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- Gaea Parallaxis -
- the chronicles and testaments of Citizen No Name Kane -
- Appendix 3: The Solar Cycle & the Months of the Year -
The most widely used calendar in Gaea Parallaxis is the Common Calendar that originated in northern Borea [Boriya] and has spread to world wide usage in much the same way as the Common Tongue. The Common Calendar has twelve regular months per year and runs from midwinter to midwinter in the northern hemisphere and midsummer to midsummer in the southern.
A calendar year is generally 365 days long, comprised of five months of 31 days each and 7 months of 30 days each. The actual length of an astronomical solar year is approximately 365.2422 days (that's 365 days, 5 hours, 48 minutes and 46 seconds). Due to this discrepancy and to keep the calendar year in sync with the solar year it is necessary to add an extra day every four years - except when it falls in a century year (ending 00) which is not divisible by 400. These 366 day years are called leap years and the extra day is added at the end of the year, giving the twelfth month 31 days instead of the usual 30. In the ancient calendar system from which the Common Calendar is derived this extra day was termed a thirteenth month and is still to this day sometimes referred to as such.
Any given date is expressed as the day, followed by the month, followed by the year; for example 24/03/1059. If necessary the era can be noted after the year, for example 1059CE (of the Common Era) or 1059BCE (Before the Common Era).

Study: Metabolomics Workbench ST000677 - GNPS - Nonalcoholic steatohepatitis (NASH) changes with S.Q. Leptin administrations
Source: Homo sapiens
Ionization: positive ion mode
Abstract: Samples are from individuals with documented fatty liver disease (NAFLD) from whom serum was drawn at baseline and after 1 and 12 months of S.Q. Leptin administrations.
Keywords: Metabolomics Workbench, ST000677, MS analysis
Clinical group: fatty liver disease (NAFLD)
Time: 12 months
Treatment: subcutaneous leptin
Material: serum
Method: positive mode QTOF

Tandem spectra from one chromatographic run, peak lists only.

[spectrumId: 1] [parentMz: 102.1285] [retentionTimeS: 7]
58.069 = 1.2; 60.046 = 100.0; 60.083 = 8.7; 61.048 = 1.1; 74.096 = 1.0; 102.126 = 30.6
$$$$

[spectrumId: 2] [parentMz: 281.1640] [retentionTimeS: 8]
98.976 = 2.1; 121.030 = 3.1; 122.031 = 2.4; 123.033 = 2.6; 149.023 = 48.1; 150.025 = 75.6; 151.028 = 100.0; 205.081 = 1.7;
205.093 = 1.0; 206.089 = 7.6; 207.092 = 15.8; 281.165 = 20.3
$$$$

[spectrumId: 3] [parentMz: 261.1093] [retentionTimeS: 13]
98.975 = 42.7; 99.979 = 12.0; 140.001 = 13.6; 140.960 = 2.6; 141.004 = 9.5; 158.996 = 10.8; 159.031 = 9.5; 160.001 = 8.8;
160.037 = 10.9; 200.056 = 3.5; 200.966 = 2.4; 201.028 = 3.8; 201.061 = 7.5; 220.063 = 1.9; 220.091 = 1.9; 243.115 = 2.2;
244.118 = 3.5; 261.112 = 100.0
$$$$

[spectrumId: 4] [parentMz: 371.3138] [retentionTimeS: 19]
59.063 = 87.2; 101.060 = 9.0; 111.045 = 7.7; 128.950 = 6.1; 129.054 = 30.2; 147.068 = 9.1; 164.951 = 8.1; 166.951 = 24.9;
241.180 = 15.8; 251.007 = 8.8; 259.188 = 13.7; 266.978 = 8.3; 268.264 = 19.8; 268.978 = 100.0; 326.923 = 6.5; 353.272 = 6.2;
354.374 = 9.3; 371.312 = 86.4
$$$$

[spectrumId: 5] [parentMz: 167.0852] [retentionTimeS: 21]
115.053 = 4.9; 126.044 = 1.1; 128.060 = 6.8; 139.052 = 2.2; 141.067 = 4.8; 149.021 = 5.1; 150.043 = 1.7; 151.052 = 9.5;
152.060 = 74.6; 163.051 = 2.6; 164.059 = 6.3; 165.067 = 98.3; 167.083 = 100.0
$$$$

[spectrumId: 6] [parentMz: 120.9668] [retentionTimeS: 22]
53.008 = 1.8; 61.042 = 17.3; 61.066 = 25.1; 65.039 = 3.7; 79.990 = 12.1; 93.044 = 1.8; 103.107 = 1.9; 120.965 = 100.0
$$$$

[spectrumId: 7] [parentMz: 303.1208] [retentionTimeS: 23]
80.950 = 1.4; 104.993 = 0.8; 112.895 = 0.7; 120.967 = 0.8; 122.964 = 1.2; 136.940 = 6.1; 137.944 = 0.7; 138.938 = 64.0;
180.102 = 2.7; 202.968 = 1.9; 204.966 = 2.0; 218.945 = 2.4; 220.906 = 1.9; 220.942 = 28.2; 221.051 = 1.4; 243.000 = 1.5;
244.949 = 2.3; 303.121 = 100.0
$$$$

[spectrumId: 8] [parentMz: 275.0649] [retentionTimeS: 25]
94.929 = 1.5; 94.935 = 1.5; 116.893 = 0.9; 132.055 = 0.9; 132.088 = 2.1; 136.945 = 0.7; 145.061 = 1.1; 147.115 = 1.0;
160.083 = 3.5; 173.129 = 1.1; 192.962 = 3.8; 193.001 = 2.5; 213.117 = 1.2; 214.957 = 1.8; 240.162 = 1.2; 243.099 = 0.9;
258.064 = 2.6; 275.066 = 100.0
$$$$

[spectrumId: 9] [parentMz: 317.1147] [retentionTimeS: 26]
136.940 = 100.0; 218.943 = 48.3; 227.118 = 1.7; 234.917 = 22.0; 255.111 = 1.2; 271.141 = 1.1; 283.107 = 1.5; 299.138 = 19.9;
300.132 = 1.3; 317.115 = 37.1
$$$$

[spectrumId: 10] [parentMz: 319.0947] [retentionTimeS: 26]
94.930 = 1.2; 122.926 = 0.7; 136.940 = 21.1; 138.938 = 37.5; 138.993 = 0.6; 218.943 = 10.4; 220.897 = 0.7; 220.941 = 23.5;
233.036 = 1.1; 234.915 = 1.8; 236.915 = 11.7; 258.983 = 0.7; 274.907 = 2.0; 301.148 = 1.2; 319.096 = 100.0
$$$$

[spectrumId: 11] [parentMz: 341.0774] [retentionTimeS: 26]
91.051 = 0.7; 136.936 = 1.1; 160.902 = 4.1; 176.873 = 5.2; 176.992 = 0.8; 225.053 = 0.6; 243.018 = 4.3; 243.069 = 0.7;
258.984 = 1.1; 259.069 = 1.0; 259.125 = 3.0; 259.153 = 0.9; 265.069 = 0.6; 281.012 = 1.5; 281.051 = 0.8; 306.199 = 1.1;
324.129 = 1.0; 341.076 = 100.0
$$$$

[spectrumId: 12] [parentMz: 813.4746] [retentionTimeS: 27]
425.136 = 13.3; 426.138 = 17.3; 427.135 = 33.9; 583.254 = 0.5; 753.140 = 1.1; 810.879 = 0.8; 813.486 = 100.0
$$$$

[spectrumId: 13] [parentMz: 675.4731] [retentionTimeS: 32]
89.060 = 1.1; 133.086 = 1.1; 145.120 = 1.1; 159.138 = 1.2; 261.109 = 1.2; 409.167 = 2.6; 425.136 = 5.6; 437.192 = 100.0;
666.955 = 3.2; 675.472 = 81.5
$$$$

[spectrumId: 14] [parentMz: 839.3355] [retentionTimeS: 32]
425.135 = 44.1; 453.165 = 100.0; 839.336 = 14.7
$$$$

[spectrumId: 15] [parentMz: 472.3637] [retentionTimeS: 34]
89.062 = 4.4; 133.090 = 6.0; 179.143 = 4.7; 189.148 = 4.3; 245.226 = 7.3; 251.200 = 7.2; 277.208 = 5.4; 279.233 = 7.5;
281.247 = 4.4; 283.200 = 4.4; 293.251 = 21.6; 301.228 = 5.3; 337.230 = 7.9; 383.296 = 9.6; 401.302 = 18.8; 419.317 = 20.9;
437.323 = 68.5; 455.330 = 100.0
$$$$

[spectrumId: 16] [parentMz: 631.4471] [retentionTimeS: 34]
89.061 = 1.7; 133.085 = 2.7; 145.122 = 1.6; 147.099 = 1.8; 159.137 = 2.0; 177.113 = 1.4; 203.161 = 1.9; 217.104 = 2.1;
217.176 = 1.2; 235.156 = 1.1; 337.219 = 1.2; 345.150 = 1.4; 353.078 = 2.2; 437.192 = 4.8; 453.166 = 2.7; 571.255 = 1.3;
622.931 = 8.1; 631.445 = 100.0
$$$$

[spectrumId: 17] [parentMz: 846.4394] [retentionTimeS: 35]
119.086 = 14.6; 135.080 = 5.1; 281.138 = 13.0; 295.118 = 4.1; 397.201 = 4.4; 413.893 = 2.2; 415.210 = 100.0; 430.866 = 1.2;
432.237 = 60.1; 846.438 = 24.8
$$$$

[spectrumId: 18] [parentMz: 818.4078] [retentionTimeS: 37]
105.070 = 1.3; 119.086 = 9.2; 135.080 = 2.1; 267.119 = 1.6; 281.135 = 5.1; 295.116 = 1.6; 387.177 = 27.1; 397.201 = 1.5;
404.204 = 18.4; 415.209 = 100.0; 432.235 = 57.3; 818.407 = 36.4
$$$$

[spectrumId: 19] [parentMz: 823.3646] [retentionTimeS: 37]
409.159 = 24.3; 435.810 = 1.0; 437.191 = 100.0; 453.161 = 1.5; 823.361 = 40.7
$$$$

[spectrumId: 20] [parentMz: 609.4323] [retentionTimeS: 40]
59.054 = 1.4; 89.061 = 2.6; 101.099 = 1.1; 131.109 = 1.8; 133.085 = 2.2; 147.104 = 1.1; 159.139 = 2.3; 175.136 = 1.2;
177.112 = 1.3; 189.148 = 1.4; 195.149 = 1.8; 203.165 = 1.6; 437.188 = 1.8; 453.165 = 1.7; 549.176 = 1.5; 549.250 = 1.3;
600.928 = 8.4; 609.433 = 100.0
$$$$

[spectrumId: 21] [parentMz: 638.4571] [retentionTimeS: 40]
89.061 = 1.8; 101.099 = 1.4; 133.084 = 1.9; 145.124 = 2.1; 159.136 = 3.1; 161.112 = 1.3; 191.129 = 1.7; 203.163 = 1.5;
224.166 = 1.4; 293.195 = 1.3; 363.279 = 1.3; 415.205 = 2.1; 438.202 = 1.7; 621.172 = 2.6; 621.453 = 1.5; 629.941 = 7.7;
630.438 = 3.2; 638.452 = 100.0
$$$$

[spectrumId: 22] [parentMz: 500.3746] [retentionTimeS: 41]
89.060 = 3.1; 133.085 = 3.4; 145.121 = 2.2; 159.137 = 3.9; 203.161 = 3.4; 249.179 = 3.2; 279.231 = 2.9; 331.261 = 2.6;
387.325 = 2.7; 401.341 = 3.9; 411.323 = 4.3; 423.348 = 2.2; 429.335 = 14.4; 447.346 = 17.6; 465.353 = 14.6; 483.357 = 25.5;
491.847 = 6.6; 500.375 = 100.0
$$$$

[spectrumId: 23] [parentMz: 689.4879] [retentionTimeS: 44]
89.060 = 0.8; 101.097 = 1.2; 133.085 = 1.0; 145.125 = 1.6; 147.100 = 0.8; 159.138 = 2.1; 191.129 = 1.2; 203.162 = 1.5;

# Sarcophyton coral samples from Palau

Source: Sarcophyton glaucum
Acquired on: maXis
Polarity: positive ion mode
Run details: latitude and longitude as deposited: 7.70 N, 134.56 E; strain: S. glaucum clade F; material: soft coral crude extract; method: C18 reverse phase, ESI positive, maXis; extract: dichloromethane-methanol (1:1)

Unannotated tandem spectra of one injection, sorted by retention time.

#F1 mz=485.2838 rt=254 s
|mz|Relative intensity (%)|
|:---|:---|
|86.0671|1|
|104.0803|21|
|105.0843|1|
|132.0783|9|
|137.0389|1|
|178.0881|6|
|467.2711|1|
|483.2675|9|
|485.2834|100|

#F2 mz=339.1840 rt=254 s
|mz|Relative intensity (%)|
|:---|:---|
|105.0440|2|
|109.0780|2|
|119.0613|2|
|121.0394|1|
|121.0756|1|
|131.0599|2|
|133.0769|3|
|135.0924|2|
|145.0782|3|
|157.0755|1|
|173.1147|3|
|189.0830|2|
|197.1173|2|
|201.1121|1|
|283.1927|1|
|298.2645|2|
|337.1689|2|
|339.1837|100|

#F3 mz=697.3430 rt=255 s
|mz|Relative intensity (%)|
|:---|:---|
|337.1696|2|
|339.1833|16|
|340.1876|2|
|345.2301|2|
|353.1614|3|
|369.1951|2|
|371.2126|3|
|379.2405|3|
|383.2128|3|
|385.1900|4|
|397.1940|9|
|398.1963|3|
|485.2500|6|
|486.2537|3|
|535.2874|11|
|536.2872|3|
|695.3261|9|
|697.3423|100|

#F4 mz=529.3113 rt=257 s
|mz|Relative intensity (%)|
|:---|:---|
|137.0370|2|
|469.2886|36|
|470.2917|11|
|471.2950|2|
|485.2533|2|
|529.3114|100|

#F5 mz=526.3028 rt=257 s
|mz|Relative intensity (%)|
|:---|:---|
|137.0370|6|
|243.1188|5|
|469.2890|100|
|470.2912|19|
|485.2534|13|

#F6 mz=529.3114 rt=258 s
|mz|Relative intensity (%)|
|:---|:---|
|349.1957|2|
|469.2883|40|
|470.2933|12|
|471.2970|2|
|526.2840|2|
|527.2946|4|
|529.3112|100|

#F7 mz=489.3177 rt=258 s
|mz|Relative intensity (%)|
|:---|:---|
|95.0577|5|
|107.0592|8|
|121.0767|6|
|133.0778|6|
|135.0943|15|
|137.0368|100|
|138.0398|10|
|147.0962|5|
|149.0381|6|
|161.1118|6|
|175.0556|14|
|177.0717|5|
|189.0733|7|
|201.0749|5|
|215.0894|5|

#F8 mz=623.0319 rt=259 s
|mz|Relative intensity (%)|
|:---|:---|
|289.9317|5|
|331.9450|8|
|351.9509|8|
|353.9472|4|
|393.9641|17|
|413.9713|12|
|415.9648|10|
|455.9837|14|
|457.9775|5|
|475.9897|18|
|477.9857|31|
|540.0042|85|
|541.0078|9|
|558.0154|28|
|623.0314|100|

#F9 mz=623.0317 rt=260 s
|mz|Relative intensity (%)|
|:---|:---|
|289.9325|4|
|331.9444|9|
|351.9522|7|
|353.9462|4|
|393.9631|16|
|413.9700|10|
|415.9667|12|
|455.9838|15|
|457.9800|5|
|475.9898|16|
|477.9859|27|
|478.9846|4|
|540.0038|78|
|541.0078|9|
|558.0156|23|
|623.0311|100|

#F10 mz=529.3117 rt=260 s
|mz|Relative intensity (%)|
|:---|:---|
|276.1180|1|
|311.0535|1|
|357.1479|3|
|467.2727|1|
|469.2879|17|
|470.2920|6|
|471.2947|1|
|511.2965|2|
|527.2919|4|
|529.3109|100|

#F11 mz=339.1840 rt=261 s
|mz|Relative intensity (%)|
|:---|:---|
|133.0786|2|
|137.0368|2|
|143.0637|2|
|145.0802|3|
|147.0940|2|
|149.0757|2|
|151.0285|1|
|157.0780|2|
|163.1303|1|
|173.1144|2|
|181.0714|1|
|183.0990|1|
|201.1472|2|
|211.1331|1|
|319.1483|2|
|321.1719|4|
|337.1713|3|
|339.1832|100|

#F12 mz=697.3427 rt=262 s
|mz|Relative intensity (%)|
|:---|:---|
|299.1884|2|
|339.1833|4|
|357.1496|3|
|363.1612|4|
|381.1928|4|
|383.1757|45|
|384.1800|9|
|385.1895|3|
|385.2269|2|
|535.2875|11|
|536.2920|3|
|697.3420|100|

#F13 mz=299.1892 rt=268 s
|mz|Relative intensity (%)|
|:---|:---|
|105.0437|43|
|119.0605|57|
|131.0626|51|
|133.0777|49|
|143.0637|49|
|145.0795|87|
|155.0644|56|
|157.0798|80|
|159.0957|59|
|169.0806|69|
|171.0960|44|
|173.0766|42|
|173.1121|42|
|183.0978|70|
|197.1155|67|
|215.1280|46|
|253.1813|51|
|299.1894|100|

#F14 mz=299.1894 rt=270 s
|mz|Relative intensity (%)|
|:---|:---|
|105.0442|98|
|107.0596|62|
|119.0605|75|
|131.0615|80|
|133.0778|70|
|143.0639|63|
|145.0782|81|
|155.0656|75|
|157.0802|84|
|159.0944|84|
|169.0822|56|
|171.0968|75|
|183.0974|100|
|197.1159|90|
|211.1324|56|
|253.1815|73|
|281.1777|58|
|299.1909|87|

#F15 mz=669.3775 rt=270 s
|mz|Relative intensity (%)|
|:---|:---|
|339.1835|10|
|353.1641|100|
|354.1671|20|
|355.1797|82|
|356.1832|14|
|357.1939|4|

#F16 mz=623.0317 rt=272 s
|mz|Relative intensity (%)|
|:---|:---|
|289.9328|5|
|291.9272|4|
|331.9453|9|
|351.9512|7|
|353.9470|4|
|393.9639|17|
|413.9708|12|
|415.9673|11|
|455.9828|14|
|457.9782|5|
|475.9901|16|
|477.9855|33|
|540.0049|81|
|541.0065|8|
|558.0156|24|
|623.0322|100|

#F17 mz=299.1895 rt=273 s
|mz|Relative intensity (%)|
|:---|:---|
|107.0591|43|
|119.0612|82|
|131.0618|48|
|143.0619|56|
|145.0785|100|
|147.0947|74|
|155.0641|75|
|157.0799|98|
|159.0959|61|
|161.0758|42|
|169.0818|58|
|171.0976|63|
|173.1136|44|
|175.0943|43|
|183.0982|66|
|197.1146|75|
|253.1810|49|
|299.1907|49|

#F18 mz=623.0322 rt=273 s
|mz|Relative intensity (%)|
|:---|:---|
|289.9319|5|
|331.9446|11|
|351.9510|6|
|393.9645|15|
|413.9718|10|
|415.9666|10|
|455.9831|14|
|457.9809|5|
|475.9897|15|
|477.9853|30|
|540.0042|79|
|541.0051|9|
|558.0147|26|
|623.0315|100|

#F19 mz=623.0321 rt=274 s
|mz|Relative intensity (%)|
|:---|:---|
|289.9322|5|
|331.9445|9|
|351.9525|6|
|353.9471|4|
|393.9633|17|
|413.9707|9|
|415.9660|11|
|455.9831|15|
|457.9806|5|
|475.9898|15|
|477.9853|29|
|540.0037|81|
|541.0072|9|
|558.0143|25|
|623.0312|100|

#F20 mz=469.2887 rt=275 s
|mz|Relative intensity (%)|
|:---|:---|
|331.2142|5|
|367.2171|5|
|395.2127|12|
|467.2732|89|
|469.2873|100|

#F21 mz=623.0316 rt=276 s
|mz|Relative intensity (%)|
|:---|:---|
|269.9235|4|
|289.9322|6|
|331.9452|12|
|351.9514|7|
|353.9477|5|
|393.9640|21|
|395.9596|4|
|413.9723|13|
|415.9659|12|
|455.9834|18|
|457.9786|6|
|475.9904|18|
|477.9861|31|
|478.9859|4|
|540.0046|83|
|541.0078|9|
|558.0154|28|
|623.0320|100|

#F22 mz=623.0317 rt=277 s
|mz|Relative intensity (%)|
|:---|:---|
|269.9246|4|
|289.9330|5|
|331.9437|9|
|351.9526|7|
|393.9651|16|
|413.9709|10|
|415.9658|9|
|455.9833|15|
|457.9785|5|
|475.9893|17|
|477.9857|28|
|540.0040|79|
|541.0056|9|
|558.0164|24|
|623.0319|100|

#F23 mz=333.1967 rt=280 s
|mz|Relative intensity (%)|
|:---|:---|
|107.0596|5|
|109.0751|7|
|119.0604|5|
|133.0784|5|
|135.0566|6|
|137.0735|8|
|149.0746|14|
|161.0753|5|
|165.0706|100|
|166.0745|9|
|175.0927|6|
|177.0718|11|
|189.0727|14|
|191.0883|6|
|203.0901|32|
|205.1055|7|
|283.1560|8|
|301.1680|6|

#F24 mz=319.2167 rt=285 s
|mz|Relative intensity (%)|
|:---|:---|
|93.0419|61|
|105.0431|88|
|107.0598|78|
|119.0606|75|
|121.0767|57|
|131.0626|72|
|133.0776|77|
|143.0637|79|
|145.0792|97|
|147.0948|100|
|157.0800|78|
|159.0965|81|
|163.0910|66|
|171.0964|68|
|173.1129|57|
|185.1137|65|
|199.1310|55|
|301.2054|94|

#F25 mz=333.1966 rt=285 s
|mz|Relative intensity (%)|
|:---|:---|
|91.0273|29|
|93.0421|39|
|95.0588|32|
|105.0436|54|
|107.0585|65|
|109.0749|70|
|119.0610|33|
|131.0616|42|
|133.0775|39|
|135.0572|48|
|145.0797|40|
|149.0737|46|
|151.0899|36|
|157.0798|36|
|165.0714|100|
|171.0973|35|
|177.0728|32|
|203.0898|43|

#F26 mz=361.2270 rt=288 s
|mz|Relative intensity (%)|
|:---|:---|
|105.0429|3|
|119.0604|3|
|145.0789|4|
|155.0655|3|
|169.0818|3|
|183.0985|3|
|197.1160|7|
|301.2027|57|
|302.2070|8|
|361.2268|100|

The months of the Common Calendar, with Common Tongue spellings given [in square brackets], are as follows:
01. Snowmonth [Snoamunth]: this first month of the year and of the winter quarter is 30 days in length and is approximately equivalent to the period we know as Capricorn (22 Dec - 20 Jan) in the zodiacal calendar.
02. Solsmonth [Solsmunth]: this second month of the year and of the winter quarter is 30 days in length and is approximately equivalent to the period we know as Aquarius (21 Jan - 19 Feb) in the zodiacal calendar.
03. Lentenmonth [Lentenmunth]: this third month of the year and of the winter quarter is 30 days in length and is approximately equivalent to the period we know as Pisces (20 Feb - 20 Mar) in the zodiacal calendar.
04. Eostarmonth [Iyostarmunth]: this fourth month of the year and first of the spring quarter is 31 days in length and is approximately equivalent to the period we know as Aries (21 Mar - 20 Apr) in the zodiacal calendar.
05. Merrymonth [Meriymunth]: this fifth month of the year and second of the spring quarter is 31 days in length and is approximately equivalent to the period we know as Taurus (21 Apr - 21 May) in the zodiacal calendar.
06. Fallowmonth [Faloamunth]: this sixth month of the years and third of the spring quarter is 31 days in length and is approximately equivalent to the period we know as Gemini (22 May - 21 Jun) in the zodiacal calendar.
07. Haymonth [Hiamunth]: this seventh month of the year and first of the summer quarter is 31 days in length and is approximately equivalent to the period we know as Cancer (22 Jun - 22 Jul) in the zodiacal calendar.
08. Cornmonth [Kornmunth]: this eighth month of the year and second of the summer quarter is 31 days in length and is approximately equivalent to the period we know as Leo (23 Jul - 23 Aug) in the zodiacal calendar.
09. Sheddingmonth [Shedingmunth]: this ninth month of the year and third of the summer quarter is 30 days in length and is approximately equivalent to the period we know as Virgo (24 Aug - 22 Sep) in the zodiacal calendar.
10. Huntingmonth [Huntingmunth]: this tenth month of the year and first of the autumn quarter is 30 days in length and is approximately equivalent to the period we know as Libra (23 Sep - 23 Oct) in the zodiacal calendar.
11. Fogmonth [Fogmunth]: this eleventh month of the year and second of the autumn quarter is 30 days in length and is approximately equivalent to the period we know as Scorpio (24 Oct - 22 Nov) in the zodiacal calendar.